You may know me from my YouTube Channel Denzel Napoleon Rodriguez, and I'm The Finance Geek. I'm here to introduce you to the method called Velocity Banking!
In the past you may have heard about Velocity Banking in the same sentence as "it's complicated" and even "is it a scam?" This is NOT true, and for many people, Velocity Banking is the first step in a long line of lifestyle changes, but what exactly is Velocity Banking and how does it work?
Velocity Banking is defined as the use of financial and banking products that manage and increase cash flow, to quickly create financial security by eliminating, reducing, or minimizing interest. Velocity banking is a more efficient way to use your current income.
The first thing I tell anyone who is thinking about starting Velocity Banking is to know your 4 Major Numbers: These numbers are Income, Expenses, Debt, and Cash Flow.
Knowing your Income and Expenses is pretty straightforward, what do you get paid and how much are your bills....
Since so much of Velocity Banking centers around the Line of Credit and Cash Flow, I thought we could talk about the 3 different types of lines of credit there are. As a refresher, a line of credit is an arrangement between a financial institution—usually a bank—and a customer that establishes the maximum loan amount the customer can borrow. Read more about lines of credit here or click on the video below to be linked to my YouTube Playlist all about lines of credit.
Types of Credit Lines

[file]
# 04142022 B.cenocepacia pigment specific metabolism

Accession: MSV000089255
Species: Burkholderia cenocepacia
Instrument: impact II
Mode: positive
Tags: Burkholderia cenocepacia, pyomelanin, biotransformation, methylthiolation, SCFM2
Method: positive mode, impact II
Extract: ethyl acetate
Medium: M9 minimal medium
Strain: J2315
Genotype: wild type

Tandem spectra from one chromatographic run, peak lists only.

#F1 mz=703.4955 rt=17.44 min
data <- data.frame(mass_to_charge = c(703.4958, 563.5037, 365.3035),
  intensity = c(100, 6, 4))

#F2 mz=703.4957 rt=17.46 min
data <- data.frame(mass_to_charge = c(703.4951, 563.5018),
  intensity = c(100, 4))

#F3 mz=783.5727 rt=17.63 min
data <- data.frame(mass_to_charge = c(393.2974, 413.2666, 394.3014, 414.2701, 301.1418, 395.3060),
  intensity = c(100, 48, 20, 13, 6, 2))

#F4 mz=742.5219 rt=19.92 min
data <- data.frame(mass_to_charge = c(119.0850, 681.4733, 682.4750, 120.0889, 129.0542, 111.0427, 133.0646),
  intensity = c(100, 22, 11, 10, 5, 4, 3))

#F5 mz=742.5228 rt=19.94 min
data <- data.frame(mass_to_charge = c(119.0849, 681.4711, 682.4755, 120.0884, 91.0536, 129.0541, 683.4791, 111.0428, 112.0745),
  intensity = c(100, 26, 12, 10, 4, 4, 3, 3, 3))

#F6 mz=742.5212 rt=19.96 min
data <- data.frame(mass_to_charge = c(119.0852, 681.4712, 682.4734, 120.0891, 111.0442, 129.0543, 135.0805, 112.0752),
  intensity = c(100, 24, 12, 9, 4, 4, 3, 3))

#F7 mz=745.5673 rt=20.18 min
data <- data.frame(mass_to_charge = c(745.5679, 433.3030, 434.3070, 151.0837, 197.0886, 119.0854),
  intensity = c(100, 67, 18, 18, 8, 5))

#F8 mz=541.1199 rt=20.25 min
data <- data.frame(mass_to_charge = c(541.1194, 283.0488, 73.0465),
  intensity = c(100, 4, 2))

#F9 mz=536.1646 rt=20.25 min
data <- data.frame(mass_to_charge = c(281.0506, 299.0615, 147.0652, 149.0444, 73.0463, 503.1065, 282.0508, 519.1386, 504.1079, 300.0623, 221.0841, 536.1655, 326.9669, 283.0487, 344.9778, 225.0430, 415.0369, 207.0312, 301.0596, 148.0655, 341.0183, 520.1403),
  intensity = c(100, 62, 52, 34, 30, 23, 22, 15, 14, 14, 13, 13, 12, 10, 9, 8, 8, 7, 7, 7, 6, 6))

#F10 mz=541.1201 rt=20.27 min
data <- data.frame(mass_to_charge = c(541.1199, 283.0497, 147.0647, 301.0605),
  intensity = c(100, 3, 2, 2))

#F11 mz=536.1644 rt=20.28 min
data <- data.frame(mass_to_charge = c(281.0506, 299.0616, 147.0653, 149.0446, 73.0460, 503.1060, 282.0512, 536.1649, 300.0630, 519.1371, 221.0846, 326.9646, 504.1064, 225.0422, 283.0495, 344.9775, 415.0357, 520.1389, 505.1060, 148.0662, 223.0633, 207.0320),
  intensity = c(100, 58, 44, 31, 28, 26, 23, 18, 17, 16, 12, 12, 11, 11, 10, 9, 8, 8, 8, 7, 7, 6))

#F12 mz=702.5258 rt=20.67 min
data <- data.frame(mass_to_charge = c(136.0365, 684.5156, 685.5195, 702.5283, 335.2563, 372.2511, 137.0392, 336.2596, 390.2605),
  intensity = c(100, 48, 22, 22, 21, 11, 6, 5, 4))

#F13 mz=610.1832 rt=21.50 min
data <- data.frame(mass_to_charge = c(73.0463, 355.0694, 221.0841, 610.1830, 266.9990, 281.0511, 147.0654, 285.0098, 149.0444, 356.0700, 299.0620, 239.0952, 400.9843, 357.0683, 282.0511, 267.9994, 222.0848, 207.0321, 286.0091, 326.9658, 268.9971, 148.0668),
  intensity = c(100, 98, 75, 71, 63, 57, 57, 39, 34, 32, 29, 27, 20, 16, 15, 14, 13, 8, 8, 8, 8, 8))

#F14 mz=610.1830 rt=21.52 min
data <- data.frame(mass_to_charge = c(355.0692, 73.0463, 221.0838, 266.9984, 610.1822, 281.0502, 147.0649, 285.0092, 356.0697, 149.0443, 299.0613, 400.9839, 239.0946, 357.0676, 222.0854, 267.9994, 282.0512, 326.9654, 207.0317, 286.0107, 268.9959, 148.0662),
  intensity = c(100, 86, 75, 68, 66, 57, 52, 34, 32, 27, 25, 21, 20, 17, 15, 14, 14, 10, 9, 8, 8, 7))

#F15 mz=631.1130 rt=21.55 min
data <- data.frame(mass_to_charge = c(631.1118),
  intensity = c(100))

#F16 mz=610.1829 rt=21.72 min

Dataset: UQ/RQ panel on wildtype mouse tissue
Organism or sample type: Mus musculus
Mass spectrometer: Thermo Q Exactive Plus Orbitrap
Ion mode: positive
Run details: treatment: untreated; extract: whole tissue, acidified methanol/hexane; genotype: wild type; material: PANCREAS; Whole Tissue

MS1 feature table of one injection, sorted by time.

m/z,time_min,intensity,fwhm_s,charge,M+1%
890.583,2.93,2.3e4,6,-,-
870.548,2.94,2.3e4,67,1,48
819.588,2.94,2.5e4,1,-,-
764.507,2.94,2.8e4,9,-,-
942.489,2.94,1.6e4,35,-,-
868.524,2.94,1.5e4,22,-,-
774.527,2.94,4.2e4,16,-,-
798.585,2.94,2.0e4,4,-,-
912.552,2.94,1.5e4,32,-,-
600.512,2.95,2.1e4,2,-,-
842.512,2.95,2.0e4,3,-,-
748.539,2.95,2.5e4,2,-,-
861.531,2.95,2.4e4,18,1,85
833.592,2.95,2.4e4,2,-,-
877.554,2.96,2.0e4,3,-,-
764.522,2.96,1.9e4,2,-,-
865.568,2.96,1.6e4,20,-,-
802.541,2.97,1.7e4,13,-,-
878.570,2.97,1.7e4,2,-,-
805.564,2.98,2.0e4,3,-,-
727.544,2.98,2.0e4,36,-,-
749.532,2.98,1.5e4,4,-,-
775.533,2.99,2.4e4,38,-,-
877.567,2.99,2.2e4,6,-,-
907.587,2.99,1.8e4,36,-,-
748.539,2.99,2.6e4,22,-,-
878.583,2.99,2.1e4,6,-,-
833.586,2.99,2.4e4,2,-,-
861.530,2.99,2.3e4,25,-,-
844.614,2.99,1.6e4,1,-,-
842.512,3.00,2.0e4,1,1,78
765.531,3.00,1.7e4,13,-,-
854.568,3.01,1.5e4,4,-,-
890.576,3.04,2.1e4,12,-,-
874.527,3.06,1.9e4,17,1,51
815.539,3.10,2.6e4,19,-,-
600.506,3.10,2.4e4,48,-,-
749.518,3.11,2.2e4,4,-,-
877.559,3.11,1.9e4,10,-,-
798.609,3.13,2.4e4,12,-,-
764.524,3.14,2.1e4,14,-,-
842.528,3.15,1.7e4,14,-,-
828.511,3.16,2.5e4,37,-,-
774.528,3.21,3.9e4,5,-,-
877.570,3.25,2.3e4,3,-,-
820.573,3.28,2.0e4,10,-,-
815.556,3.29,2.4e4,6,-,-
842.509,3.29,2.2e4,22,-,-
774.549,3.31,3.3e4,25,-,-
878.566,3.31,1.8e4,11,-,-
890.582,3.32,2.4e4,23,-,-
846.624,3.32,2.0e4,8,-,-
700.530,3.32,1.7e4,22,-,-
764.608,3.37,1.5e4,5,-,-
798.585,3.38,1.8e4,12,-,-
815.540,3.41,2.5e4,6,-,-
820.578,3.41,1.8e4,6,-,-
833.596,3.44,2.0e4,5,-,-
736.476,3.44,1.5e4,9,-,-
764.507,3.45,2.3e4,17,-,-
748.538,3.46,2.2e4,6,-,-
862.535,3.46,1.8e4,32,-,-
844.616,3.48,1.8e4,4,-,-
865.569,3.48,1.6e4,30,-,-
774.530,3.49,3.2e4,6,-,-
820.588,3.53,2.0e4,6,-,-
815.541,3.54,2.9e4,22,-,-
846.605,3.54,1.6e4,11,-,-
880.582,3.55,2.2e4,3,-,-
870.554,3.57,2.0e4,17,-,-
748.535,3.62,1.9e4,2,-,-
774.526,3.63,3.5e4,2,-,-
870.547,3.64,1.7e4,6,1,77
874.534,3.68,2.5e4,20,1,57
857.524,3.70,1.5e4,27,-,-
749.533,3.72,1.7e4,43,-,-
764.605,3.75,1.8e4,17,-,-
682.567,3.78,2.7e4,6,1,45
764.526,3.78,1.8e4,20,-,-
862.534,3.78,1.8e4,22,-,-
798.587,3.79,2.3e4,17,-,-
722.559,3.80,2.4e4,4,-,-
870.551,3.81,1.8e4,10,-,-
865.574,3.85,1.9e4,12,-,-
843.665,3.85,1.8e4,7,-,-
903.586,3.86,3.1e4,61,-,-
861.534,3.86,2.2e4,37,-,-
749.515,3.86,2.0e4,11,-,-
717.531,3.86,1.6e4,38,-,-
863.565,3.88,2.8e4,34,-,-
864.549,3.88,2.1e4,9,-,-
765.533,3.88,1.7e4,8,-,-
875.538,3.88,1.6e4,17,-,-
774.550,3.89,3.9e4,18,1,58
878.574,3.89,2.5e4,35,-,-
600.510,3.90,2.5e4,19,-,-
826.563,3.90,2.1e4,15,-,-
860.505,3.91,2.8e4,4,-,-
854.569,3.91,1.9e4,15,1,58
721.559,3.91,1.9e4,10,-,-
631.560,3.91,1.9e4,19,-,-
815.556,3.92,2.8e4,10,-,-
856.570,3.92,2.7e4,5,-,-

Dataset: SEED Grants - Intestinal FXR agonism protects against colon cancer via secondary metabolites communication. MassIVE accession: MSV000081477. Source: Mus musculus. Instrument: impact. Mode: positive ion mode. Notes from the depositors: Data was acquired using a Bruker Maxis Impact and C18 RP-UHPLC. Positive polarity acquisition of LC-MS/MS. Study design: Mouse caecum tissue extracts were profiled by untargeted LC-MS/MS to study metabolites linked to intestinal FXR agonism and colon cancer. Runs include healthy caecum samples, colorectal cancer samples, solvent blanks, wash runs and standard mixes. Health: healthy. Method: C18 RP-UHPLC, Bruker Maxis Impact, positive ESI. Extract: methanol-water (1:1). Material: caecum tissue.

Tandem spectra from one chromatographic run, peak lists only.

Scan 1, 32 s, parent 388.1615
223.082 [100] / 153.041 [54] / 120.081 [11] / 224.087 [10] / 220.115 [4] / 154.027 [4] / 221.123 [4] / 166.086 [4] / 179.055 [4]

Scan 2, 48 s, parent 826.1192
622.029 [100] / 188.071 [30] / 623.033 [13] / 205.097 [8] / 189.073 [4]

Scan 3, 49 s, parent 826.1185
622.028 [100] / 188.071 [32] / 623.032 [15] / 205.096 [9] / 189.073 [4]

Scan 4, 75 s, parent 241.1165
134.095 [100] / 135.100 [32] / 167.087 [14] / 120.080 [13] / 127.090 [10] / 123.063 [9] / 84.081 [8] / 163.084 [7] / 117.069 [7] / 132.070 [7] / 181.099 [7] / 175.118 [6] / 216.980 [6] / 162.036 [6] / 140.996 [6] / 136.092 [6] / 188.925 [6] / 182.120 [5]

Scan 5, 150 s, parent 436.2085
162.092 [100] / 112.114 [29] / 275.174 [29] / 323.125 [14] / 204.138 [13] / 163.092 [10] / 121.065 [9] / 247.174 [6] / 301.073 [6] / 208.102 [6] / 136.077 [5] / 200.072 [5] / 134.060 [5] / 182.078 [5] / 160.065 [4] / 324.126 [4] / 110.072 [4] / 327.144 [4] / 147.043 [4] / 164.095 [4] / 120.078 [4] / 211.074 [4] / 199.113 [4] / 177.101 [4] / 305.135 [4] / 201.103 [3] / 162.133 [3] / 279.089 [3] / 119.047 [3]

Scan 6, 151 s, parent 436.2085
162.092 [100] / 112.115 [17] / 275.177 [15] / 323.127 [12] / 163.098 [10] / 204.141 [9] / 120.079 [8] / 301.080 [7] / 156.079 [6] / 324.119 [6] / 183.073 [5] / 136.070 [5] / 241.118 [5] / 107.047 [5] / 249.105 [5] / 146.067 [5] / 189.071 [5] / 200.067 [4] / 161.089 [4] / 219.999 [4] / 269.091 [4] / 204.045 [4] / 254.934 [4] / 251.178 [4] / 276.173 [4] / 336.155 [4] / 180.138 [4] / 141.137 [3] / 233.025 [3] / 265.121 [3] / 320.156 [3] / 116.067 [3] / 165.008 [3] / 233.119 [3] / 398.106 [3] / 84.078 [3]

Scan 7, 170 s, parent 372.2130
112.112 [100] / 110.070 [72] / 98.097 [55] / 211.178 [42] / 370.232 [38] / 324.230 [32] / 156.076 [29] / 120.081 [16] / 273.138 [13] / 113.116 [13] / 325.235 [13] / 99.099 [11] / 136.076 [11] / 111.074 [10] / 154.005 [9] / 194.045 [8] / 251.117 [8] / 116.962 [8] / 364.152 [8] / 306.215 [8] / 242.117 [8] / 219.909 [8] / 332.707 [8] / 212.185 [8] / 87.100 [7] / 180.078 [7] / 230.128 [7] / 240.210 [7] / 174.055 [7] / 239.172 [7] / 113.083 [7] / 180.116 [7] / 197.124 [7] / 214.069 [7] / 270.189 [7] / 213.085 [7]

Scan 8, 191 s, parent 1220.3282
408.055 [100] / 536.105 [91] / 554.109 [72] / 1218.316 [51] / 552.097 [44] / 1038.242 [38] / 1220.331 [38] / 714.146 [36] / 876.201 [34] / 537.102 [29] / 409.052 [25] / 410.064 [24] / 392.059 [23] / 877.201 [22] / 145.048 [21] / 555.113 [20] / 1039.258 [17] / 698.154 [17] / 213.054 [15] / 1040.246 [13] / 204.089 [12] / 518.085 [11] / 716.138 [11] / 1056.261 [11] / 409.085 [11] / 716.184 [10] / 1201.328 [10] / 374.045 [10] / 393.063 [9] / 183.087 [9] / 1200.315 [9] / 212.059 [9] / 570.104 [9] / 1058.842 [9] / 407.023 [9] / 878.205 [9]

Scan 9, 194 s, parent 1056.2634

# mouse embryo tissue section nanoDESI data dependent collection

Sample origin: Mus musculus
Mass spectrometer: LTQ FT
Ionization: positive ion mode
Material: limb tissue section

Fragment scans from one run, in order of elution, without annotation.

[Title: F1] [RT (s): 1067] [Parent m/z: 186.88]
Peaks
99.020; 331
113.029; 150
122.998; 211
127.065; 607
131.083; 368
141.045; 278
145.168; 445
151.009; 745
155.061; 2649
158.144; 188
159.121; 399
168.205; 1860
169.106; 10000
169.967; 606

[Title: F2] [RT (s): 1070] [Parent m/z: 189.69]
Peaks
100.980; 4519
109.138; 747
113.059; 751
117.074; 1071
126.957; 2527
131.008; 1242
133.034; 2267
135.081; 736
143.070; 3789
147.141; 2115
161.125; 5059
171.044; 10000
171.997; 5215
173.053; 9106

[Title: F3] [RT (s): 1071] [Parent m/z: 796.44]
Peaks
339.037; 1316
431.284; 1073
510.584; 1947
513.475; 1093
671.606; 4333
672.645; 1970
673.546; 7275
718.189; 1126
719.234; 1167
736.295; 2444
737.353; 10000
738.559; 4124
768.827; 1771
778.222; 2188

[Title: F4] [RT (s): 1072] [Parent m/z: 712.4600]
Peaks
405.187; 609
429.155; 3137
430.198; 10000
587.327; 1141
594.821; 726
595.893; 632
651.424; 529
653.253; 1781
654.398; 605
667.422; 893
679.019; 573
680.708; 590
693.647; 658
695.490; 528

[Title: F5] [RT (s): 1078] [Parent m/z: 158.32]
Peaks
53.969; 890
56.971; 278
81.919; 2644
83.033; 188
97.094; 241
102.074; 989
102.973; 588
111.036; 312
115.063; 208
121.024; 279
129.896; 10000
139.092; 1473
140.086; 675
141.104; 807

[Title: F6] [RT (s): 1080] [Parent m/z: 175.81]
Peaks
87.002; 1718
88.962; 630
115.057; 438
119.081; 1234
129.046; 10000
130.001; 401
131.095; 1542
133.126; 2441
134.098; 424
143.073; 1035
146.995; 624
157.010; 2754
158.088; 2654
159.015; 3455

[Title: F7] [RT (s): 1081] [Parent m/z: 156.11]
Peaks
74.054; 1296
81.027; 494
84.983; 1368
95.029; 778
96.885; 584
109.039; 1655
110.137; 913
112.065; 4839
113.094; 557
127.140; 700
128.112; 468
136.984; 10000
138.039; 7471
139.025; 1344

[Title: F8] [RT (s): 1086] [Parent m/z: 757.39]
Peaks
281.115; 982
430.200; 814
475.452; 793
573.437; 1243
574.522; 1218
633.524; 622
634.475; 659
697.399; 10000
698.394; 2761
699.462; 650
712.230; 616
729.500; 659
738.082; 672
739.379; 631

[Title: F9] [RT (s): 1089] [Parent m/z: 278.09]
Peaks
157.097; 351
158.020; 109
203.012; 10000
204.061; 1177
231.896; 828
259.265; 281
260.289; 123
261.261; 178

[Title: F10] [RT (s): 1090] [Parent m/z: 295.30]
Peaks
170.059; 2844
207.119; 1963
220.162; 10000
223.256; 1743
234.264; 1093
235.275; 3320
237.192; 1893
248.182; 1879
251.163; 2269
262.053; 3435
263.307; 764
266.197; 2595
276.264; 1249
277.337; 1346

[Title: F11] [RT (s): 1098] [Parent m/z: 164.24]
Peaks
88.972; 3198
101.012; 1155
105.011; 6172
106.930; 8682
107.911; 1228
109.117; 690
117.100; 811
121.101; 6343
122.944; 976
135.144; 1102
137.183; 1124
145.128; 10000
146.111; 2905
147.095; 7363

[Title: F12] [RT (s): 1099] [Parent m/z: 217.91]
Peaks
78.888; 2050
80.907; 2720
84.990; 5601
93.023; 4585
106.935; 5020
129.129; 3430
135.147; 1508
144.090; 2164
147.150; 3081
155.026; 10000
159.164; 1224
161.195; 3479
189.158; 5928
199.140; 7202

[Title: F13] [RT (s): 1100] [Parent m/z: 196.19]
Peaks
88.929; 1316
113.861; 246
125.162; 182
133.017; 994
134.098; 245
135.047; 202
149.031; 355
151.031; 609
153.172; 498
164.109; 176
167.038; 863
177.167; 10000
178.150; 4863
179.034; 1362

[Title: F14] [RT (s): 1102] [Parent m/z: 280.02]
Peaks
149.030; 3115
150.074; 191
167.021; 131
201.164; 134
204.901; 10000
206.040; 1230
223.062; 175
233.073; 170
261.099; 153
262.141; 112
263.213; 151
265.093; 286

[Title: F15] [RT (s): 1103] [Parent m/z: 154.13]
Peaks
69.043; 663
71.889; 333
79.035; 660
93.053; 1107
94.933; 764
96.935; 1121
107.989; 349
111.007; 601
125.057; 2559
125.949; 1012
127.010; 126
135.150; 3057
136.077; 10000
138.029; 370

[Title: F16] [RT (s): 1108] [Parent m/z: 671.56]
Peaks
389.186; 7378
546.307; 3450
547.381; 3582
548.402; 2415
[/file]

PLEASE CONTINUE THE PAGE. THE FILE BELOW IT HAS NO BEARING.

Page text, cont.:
There are 3 types of credit lines – home equity, personal, and business. Business lines of credit work similarly to credit cards. The LOC comes with a credit limit, and borrowers make payments every month with interest based off of the amount they borrowed during that period. Your financial institution will most likely have more strict requirements for lines of credit than for business loans. If you think taking out a business line of credit is right for you to be sure to bring...
What does it mean?
How does it work?
How can it change my life?
Borrowing is a temporary possession of money with the intent to repay the amount borrowed. In a financial sense, if you borrow money, you assume a debt to the lender, this debt contains the principal amount plus interest.
Time to break that definition down. We have two parties when we talk about borrowing - we have the person who needs money (borrower) and the person who has money (lender). When a borrower asks for money and is approved for an amount they sign a contract that states how much time they have to pay the lender back, but they have to pay the original amount they borrowed plus interest back to the lender.
there are two major ways lenders calculate interest simple interest and amortize interest - you can read more about the differences here.